Anchoring Epoxy

Discussion in 'Bricks, Masonry and Concrete' started by MoreCowbell, Apr 13, 2012.

  1. Apr 13, 2012 #1

    MoreCowbell

    MoreCowbell

    MoreCowbell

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    I'm not sure this is the correct forum for this question, but here it is. I need to bolt the baseplates of several new steel columns to their footings. Because of clearance issues, I cannot sink J-bolts into the concrete before it cures and still have room to get the column installed, so my plan is to drill out holes in the concrete afterwards and epoxy studs into them.

    Hilti has several anchoring epoxy products and I was initially planning on using HIT-RE-500-SD. However, I just saw that Quikrete has a "high strength" anchoring epoxy product as well. Does anyone have experience with either one and could give me an opinion on which is a better fit for my situation? Thanks.
     
  2. Apr 13, 2012 #2

    oldognewtrick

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    Could you get the columns without the plates attached, set them in place and get someone to weld them after they are in place?
     
  3. Apr 13, 2012 #3

    MoreCowbell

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    Thanks for the reply. I'm real tempted to do that. As a matter of fact, I've held off from welding the base plates onto the pipes just in case I decided to do what you are suggesting. I could sink J-bolts into the concrete when pouring the footings which would definitely make things simpler.

    My problem is that my welder uses 240v and I do not have that type of outlet in my basement. I suppose it may be worth it to pick up a used 120v welder rather than go crazy with the drilling and epoxy.
     
  4. Apr 13, 2012 #4

    nealtw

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    This sounds like a big deal. We work with engineers on every job we work on amd I can't remmember ever have one call for steal posts. A 6x6 in a saddle is alot easier to dress out. In one house we had a 14ft post bend a little, he had us jack it up and add a 2x8 to each side.
     
  5. Apr 13, 2012 #5

    BridgeMan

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    Drilling and anchoring with epoxy is actually quite simple, and shouldn't make anyone "go crazy." And Hilti and Quikrete both make very appropriate products for doing so (at a price, of course).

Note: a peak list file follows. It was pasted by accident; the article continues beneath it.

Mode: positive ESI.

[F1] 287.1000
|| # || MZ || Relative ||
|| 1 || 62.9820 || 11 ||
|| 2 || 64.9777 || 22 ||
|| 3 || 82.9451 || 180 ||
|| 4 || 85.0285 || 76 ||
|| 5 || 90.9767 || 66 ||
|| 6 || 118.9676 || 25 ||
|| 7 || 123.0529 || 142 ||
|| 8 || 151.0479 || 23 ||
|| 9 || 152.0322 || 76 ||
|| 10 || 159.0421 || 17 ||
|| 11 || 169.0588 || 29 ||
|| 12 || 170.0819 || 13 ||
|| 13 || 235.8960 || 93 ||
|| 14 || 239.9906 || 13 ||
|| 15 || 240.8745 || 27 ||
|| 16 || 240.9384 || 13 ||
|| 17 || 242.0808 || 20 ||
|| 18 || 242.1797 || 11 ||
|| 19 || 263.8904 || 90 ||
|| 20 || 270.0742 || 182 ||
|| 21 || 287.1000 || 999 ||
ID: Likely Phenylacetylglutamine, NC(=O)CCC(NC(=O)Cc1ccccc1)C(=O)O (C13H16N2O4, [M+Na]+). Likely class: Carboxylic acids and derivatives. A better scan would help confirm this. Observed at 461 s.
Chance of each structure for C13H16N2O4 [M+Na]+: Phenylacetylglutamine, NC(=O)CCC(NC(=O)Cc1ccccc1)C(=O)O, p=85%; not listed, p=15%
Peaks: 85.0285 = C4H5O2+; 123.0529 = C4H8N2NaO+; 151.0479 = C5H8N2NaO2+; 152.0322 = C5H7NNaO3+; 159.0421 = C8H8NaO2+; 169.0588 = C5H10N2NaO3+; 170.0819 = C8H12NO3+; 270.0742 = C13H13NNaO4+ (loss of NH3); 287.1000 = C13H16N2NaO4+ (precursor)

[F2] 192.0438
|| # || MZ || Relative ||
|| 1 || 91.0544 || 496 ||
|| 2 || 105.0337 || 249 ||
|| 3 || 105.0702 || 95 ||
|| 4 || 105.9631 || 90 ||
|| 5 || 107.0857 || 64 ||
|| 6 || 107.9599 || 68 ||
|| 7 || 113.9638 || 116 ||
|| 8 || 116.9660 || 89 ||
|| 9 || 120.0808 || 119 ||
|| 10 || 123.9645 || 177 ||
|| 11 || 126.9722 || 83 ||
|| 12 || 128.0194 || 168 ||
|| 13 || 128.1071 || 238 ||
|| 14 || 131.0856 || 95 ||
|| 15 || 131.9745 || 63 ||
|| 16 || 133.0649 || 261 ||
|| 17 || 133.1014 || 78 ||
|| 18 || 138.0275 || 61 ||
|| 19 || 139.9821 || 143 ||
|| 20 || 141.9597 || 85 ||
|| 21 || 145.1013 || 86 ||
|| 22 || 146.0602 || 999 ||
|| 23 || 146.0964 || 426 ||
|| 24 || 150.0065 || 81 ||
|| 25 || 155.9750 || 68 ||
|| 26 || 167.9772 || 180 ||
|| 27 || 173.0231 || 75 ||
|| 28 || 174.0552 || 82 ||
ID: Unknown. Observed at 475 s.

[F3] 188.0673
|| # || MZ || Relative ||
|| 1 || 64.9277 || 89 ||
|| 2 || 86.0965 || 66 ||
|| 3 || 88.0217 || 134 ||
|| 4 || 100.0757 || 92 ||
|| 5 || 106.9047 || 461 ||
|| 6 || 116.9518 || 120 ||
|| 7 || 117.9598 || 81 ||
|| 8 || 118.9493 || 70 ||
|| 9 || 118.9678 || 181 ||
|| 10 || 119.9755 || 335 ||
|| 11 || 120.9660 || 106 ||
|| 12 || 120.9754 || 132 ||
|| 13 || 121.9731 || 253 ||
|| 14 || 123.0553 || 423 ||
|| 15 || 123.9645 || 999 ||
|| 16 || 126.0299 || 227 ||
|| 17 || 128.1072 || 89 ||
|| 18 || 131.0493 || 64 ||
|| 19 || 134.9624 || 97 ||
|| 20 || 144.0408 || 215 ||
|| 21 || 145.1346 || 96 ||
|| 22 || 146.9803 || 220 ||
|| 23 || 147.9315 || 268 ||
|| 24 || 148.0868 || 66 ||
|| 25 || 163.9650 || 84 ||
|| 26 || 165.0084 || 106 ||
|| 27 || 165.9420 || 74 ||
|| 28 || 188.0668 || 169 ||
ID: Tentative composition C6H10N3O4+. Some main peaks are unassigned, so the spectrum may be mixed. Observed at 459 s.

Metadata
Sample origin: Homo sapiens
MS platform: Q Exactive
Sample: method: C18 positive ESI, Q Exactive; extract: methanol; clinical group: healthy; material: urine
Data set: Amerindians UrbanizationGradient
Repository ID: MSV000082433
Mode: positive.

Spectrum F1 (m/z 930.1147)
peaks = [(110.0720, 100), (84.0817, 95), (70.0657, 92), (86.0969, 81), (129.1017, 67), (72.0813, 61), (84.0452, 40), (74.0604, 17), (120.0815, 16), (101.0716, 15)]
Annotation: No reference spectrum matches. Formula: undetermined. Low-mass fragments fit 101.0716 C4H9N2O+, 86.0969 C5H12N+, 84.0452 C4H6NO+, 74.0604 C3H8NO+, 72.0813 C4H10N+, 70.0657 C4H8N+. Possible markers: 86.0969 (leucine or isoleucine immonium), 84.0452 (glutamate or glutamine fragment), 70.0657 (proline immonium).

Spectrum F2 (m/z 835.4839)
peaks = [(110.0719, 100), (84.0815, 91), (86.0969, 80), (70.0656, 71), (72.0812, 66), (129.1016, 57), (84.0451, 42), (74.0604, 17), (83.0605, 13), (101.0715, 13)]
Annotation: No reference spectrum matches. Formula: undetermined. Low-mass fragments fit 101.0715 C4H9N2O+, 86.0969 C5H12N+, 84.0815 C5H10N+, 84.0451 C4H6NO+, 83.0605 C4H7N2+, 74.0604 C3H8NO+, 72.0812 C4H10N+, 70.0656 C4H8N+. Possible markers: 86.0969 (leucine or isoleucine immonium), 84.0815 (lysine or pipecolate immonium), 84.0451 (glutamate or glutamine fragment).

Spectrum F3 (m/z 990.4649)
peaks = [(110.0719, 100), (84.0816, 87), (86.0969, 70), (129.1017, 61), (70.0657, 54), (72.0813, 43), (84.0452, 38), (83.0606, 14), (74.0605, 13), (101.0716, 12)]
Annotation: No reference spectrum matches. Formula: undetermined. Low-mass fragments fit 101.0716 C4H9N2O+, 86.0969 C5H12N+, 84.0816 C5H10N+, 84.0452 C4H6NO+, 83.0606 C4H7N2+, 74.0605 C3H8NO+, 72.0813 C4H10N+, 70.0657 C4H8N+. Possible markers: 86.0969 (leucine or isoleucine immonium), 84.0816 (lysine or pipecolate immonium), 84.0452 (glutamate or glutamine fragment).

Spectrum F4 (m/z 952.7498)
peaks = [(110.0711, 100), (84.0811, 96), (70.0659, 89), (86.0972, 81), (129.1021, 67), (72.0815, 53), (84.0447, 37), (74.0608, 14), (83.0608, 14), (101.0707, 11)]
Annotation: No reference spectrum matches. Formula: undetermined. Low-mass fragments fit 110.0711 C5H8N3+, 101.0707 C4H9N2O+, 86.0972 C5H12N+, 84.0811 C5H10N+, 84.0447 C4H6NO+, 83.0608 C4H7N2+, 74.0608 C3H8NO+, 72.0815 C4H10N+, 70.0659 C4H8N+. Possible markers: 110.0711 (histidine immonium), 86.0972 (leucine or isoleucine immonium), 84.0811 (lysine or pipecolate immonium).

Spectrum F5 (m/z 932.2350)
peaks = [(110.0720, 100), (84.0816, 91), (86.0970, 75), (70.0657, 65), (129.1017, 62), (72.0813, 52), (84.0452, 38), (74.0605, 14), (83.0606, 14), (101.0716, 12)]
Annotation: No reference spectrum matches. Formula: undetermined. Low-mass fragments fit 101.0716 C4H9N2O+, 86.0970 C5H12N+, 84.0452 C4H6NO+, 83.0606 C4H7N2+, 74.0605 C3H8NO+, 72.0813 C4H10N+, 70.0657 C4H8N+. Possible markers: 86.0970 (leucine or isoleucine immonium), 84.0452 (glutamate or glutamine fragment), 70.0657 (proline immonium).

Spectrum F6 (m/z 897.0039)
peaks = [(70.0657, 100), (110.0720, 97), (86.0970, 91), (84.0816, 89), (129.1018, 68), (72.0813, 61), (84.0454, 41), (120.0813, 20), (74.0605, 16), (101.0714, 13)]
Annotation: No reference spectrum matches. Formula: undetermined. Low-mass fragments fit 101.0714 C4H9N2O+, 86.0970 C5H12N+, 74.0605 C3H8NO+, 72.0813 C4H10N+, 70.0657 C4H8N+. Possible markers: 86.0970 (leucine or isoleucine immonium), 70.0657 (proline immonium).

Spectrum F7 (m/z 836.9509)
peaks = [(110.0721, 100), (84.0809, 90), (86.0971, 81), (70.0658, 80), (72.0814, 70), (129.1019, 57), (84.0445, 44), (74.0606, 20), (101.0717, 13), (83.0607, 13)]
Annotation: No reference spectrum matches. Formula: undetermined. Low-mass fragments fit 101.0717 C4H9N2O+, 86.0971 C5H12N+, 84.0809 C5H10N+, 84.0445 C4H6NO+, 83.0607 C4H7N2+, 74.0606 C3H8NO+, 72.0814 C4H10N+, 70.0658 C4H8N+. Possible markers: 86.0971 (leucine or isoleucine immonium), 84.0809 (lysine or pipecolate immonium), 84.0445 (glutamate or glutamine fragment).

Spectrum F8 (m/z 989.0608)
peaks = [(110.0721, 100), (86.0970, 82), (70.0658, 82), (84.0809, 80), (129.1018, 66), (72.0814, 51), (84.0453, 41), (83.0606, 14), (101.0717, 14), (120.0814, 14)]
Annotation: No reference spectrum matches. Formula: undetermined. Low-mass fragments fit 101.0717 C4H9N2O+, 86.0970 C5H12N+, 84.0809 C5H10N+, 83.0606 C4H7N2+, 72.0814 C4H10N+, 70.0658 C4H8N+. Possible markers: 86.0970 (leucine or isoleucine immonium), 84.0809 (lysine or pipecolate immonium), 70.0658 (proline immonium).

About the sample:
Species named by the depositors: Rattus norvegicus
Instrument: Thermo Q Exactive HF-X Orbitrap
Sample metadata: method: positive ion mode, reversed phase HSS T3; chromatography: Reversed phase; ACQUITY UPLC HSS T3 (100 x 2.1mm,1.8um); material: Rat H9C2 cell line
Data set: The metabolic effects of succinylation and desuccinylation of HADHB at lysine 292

But there is a considerably less expensive and just as effective method. If it were mine, I'd drill the holes just 1/8" larger in diameter than the threaded steel anchors, blow or vacuum the drilling dust out of the holes, then fill each hole half-full with a neat Portland cement slurry (consistency of very thick cream) before placing each anchor in place and tapping it down with a hammer. Done, after waiting at least 4 days for the slurry to cure out before snugging up the nuts. And at a total cost of far less than $10.

    Back in my DOT days, we specified the former as an anchoring method for things like bridge bearing anchor bolts and parapet railing attachments. The pull-out resistance of (properly-installed) Portland cement slurry was always greater than the ultimate tensile strength of ASTM A-325 steel rods.
     
  6. Apr 14, 2012 #6

    nealtw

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    One more thought for your bolts. You can buy joiner nuts for ready rod. With those you could screw ancher bolt in one side and reg bolt in the other and set them flush in the wet concrete. You will be able to remove the top bolts and install your post.
     
  7. Apr 15, 2012 #7

    MoreCowbell

    MoreCowbell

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    Nealtw, The joiner nut idea is real interesting. If I tie them into the rebar grid, I wonder if I could use the tops of the nuts as a screed guide when doing the concrete. The fact that they are threaded should make fine adjustments easy before pouring the concrete. That may be be the ticket.

    BridgeMan, thanks for the cement slurry idea. If I end up sinking studs into drilled holes, I'll definitely use that idea.

    Thanks for the suggestions.
     
  8. Apr 15, 2012 #8

    nealtw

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    You will never tie them stiff enough to use them as level surface.
     
  9. Apr 18, 2012 #9

    MoreCowbell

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    That would definitely not be a good thing to discover after the concrete is poured. What if I just bolt up four L-bolts to my baseplate and sink the whole thing down into the wet concrete? I could sink it so the plate was sitting on the surface and it seems that leveling the plate would be pretty easy. Also, I would not have to worry about the bolts not matching the holes in the plate.

    Sorry for talking this thing to death. One thing for sure is that I will be going with something shortly. I need to have my first inspection (footing form) done within 6 months of the permit being issued. That will be May 10th. Technically I suppose I could still be kicking this around after that but my wife is spooked by the thought of temporary supports holding up a section of the house, so she'll nag me until I get the new column in. :(

    Thanks.
     
  10. Apr 18, 2012 #10

    nealtw

    nealtw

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    That plan will work fine. Your wife is right, temp support, is for a day or two maybe a week.
     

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